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I was reviewing the following question, and felt like with a proper addition of information the post could have been useful. The users problem was the range inputs are not working in IE using a WordPress plugin, however the post is low quality as there is no code (and bad grammar).

Without code, proper grammar and an explanation of what the user tried, the post is bad, however I don't feel it's unsalvageable, if Vishnu followed the advice in the comments, the post could easily be salvaged into a useful post about why his particular inputs are not functioning in his application.

I've been trying to increase my ability to review with accuracy, and this one threw me for a loop, why exactly is it unsalvageable?

It becomes clear what he is asking if you read the whole post, even if it is formatted terribly. If only code was added, it would be fine. I feel like while reviewing I run into plenty of questions where code simply needs to be added, and then the question is a useful addition to the site, which falls into Should be Improved as far as I know.

I was following the general sentiment from this post.

Review

marked as duplicate by Community Aug 1 '15 at 6:31

This question has been asked before and already has an answer. If those answers do not fully address your question, please ask a new question.

  • Duplicate of a post I linked? I agree the question is very similar, but perhaps insight into why this particular question is unsalvageable would help me review more accurately in the future! – Daniel Hoffmann-Mitscherling Aug 1 '15 at 6:26
  • The bullet points in Tim Post's answer explain the difference quite well. Every post can be turned into a good one by deleting what's written and writing a good question from scratch. But when this is the sort of change that's required, the post is Unsalvageable. – user3717023 Aug 1 '15 at 6:27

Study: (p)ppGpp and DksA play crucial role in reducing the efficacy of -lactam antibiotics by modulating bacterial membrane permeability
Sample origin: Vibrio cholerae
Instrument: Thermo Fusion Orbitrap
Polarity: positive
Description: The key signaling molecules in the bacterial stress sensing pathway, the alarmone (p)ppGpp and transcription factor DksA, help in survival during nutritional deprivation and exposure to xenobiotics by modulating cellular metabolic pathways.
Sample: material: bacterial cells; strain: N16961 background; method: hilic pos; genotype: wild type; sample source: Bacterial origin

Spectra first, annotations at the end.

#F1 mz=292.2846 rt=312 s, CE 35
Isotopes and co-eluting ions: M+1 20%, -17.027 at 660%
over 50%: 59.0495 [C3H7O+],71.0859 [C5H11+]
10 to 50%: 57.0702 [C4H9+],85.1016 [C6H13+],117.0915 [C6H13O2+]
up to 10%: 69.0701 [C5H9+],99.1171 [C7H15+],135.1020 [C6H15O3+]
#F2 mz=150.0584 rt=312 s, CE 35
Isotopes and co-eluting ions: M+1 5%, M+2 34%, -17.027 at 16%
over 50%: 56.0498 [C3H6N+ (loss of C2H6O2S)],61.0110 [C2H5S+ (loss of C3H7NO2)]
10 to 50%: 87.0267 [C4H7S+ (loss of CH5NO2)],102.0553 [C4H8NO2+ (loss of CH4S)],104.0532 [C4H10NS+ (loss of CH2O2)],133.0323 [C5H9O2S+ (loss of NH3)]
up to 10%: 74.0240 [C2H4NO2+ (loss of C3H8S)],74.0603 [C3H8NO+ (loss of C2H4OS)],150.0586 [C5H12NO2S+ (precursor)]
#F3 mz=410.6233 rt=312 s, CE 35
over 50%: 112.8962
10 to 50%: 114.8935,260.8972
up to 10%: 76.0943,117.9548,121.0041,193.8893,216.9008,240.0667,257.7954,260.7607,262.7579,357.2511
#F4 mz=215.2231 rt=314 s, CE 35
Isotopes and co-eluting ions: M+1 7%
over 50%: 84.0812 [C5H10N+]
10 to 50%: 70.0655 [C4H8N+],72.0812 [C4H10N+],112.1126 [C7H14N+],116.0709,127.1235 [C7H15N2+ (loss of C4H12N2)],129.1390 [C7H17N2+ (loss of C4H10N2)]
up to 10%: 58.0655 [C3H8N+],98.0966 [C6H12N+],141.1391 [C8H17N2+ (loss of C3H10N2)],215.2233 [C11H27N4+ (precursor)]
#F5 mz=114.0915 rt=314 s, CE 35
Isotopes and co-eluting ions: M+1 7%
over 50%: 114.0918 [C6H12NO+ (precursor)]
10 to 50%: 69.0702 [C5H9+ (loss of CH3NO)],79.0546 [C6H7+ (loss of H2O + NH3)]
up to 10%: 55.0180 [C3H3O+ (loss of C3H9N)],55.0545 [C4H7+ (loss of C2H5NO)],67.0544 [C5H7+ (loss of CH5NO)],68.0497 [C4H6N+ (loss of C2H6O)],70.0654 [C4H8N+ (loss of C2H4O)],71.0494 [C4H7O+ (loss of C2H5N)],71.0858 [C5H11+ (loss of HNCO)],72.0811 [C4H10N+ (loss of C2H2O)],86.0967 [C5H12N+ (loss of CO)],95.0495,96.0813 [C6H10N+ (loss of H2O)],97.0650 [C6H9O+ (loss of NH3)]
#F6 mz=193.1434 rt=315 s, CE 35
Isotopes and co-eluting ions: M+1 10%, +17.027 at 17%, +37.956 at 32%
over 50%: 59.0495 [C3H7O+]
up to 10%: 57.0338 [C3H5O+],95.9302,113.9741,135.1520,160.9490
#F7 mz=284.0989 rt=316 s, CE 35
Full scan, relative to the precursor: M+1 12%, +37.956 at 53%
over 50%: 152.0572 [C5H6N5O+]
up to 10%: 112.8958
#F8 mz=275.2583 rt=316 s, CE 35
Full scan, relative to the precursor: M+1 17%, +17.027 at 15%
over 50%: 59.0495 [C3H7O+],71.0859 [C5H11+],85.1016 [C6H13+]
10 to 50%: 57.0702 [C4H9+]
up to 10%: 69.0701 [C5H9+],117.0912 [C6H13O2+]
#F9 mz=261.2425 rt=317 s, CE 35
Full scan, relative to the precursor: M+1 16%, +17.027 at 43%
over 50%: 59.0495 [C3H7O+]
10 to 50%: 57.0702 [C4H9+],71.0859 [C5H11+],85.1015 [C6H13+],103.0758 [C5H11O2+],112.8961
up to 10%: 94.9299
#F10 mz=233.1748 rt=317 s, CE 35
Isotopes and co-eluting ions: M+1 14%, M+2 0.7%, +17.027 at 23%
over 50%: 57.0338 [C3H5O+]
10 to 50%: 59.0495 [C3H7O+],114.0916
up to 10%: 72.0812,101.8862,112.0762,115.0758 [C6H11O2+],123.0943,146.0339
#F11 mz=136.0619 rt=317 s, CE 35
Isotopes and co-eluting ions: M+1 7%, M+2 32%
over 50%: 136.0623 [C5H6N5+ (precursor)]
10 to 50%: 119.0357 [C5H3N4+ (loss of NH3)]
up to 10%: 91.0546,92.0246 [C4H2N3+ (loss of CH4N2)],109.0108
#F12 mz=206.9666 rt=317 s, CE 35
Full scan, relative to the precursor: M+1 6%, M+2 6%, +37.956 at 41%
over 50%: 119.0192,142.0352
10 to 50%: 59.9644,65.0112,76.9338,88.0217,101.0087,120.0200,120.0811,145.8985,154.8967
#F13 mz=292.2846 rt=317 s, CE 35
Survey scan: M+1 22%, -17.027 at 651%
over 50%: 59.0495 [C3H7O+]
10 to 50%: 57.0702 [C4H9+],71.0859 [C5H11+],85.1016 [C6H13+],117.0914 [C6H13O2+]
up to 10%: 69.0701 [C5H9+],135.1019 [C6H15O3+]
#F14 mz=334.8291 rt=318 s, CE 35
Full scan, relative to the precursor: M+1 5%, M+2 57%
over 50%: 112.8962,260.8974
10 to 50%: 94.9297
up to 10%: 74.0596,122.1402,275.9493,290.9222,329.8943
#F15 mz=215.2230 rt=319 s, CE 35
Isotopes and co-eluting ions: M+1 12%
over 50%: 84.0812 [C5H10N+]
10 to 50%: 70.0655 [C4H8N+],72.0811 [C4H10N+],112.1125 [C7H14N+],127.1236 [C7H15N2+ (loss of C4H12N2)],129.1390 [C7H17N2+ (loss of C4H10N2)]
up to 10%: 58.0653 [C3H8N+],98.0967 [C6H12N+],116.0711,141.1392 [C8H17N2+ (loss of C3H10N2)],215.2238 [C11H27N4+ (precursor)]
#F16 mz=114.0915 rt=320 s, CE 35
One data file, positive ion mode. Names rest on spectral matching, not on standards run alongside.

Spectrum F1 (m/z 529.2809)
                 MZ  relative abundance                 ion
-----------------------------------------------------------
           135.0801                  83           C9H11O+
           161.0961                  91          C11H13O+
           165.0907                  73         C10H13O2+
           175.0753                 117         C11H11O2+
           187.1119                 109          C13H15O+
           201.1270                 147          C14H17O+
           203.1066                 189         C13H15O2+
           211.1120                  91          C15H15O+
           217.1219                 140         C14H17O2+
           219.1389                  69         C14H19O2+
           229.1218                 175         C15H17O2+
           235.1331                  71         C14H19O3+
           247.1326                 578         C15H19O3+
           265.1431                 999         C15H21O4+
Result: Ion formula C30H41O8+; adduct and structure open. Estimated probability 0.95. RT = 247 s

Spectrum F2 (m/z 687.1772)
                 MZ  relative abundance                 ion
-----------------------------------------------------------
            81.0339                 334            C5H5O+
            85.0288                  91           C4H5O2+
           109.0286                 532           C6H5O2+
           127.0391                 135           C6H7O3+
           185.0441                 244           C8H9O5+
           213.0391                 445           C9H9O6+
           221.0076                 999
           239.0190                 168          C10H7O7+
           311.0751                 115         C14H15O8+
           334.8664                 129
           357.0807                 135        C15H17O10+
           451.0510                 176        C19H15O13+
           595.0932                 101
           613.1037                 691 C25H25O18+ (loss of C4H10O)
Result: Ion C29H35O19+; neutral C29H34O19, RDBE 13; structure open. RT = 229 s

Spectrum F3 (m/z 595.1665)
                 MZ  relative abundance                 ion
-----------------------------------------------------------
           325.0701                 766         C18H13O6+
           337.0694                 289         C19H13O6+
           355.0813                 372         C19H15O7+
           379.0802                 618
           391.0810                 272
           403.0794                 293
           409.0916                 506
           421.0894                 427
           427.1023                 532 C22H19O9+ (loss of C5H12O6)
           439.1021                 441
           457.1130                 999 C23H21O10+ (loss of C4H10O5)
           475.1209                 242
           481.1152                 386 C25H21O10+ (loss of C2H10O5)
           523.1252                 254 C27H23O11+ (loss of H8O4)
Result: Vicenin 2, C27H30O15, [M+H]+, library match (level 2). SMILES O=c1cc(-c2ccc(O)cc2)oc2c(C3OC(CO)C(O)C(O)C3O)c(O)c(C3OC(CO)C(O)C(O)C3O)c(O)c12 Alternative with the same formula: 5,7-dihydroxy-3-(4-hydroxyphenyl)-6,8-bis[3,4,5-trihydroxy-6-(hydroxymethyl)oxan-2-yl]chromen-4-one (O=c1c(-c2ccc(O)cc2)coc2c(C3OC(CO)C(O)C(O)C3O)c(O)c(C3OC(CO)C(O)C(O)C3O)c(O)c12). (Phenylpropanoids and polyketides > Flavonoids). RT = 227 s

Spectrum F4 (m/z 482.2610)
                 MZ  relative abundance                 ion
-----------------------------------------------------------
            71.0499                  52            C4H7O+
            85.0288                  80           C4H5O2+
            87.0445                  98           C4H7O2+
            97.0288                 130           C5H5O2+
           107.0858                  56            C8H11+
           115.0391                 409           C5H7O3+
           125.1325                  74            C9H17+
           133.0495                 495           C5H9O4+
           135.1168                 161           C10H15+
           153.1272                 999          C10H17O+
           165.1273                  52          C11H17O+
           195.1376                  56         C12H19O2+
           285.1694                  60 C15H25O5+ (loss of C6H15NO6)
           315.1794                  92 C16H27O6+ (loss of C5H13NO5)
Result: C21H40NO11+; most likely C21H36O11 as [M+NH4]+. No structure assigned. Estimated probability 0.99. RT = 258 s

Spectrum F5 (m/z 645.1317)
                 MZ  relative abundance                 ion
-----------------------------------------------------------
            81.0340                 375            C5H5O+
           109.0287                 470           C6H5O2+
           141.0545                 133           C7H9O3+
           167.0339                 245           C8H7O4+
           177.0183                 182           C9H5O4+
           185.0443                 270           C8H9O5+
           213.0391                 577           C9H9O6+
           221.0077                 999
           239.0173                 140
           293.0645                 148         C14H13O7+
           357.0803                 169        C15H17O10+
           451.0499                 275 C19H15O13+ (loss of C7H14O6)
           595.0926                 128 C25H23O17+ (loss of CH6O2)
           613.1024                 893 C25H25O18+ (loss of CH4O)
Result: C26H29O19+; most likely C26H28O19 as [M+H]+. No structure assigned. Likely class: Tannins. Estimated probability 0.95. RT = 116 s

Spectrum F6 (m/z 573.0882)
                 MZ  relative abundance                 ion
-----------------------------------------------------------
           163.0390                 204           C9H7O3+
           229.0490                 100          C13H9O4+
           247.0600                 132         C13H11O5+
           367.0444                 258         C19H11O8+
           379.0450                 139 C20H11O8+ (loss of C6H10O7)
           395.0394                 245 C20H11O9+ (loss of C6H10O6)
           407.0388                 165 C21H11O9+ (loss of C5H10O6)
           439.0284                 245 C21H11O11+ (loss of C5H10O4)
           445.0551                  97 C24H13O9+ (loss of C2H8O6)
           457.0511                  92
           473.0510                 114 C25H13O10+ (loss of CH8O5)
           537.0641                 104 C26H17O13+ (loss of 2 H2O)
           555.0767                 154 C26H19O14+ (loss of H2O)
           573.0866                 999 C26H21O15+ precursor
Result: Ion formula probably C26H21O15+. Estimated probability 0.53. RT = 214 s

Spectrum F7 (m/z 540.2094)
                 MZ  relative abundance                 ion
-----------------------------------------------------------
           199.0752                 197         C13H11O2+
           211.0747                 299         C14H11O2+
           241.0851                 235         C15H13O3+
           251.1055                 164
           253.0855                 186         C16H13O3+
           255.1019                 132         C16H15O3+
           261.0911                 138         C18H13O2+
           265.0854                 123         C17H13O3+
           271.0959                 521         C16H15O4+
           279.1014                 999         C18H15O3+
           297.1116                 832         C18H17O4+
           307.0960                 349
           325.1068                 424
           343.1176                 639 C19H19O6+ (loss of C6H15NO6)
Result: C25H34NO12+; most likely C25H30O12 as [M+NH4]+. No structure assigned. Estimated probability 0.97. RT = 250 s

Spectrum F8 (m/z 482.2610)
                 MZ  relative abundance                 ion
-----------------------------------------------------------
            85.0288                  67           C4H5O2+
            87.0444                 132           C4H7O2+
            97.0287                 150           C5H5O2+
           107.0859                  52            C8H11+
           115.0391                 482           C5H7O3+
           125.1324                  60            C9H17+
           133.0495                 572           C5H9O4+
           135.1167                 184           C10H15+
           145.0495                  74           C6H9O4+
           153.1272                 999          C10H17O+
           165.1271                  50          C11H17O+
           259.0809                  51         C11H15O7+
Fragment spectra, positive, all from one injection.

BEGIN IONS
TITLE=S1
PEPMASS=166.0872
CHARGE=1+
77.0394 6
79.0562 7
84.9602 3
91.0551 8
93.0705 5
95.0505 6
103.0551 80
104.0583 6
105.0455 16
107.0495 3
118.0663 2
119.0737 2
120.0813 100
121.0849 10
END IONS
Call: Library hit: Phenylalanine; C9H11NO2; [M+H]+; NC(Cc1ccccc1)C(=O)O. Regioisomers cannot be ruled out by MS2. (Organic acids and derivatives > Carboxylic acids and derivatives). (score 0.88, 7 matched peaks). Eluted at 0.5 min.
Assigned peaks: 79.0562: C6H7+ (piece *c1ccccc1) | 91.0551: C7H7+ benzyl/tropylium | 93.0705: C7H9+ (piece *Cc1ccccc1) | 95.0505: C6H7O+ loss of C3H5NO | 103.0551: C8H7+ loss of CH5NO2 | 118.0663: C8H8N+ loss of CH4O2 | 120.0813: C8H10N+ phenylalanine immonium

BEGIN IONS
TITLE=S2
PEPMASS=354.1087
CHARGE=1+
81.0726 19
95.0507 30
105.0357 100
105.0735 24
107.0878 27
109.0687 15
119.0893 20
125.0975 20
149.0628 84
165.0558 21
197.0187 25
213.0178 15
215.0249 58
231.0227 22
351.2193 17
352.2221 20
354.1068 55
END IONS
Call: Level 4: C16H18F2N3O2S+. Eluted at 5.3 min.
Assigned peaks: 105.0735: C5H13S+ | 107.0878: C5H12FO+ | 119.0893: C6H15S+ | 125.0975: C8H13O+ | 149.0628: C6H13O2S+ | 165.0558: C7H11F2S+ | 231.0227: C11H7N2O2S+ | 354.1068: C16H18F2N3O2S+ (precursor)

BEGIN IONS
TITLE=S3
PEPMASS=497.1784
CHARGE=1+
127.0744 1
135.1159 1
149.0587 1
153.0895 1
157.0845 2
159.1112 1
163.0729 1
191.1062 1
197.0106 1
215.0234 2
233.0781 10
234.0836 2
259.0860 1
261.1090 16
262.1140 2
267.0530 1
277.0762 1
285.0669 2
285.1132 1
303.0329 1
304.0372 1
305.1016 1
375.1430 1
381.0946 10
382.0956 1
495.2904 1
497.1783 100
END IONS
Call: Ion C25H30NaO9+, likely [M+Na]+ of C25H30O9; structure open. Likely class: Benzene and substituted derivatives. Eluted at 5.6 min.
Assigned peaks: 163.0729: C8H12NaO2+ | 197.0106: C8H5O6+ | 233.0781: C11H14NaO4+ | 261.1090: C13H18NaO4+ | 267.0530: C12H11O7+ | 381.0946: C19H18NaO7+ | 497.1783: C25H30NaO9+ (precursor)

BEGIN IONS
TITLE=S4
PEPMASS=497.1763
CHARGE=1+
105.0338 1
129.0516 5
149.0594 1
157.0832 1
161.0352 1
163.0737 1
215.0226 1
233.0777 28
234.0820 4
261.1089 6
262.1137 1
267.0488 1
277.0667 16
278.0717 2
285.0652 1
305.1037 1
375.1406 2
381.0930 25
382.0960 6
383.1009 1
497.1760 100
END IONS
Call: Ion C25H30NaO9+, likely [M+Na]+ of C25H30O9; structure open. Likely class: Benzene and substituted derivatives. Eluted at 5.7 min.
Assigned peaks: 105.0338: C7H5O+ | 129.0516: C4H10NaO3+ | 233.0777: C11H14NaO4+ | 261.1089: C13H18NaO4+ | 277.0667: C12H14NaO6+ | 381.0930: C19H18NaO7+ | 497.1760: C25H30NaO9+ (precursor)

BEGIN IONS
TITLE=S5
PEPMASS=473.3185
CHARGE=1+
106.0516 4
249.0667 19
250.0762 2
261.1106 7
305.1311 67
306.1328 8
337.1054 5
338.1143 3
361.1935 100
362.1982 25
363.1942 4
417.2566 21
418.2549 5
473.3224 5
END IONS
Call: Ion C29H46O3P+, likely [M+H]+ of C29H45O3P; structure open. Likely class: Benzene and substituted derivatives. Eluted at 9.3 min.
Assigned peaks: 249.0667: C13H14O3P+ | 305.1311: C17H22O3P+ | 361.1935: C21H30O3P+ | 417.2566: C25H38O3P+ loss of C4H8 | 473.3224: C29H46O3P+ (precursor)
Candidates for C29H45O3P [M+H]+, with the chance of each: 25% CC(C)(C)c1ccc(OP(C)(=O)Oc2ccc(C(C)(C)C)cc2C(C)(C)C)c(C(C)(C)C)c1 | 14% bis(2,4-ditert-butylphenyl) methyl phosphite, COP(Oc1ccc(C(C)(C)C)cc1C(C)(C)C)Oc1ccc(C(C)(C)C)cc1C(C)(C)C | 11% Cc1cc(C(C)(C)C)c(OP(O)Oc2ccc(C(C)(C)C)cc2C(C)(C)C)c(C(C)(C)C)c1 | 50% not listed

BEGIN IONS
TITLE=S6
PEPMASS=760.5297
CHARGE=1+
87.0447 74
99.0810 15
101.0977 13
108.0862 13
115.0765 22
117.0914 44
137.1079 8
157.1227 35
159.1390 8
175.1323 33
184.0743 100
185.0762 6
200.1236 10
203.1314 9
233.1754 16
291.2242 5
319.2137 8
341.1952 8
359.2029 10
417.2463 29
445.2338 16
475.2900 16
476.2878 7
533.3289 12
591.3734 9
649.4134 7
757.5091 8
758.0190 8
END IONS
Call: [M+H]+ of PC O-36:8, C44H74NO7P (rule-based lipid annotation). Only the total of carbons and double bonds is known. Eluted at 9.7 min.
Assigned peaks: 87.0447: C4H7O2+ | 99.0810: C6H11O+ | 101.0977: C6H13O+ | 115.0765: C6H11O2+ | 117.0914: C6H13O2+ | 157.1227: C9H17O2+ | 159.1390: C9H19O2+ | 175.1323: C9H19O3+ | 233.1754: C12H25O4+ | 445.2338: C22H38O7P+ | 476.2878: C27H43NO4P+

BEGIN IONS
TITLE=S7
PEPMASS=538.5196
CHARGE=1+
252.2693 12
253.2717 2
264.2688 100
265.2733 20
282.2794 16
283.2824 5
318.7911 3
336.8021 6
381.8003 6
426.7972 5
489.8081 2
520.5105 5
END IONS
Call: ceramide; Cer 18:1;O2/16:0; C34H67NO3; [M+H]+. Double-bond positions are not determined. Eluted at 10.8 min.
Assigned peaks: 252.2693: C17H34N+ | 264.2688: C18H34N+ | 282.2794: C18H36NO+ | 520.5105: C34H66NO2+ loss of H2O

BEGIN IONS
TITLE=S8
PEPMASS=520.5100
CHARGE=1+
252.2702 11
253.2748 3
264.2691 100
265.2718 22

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That question does not include even close to enough information necessary for an answer.

Because of potential link-rot, links are not taken into consideration; As well, users from the community can not be expected to follow a link and dig through the source code just to make the question on-topic.

If you remove the link, the question is as follows

hi all in my sites range input not working, i user a plugin for this in Wordpress

This question could be closed for any of the following reasons, and there is no reasonable amount of editing that can be done by the community to make it on-topic and answerable.

  • Unclear
  • Too broad
  • No MCVE
  • Taking into account the title, and fixing grammar the question becomes: "All my range inputs are not working in IE. Wordpress plugin is used to create these input elements." That seems to fall under "A clear on-topic question is present, it just needs some help to be made clearer". So if code is missing and the author needs to add code, the question automatically becomes unsalvageable? I feel like that's not how most posts are reviewed, but if it's how it should be, I'll start doing it! – Daniel Hoffmann-Mitscherling Aug 1 '15 at 6:30
  • If it needs input from the OP to be on-topic, then it is unsalvageable. – user4639281 Aug 1 '15 at 6:32
  • I'll keep that in mind. This is definitely not how most questions are reviewed, and I'm pretty sure I failed an audit in the opposite direction by marking unsalvageable when the post needed code (and it was Should be Improved apparently), but moving forward I will review by that standard. Thanks for your help! – Daniel Hoffmann-Mitscherling Aug 1 '15 at 6:34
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    Some questions don't need code, debugging questions definitely do. On the other side of that argument, lots of people upvote complete garbage on a regular basis for any number of reasons... And that is how bad audits are made. While bad audits are rare, they definitely do leave a bad taste in your mouth. – user4639281 Aug 1 '15 at 6:38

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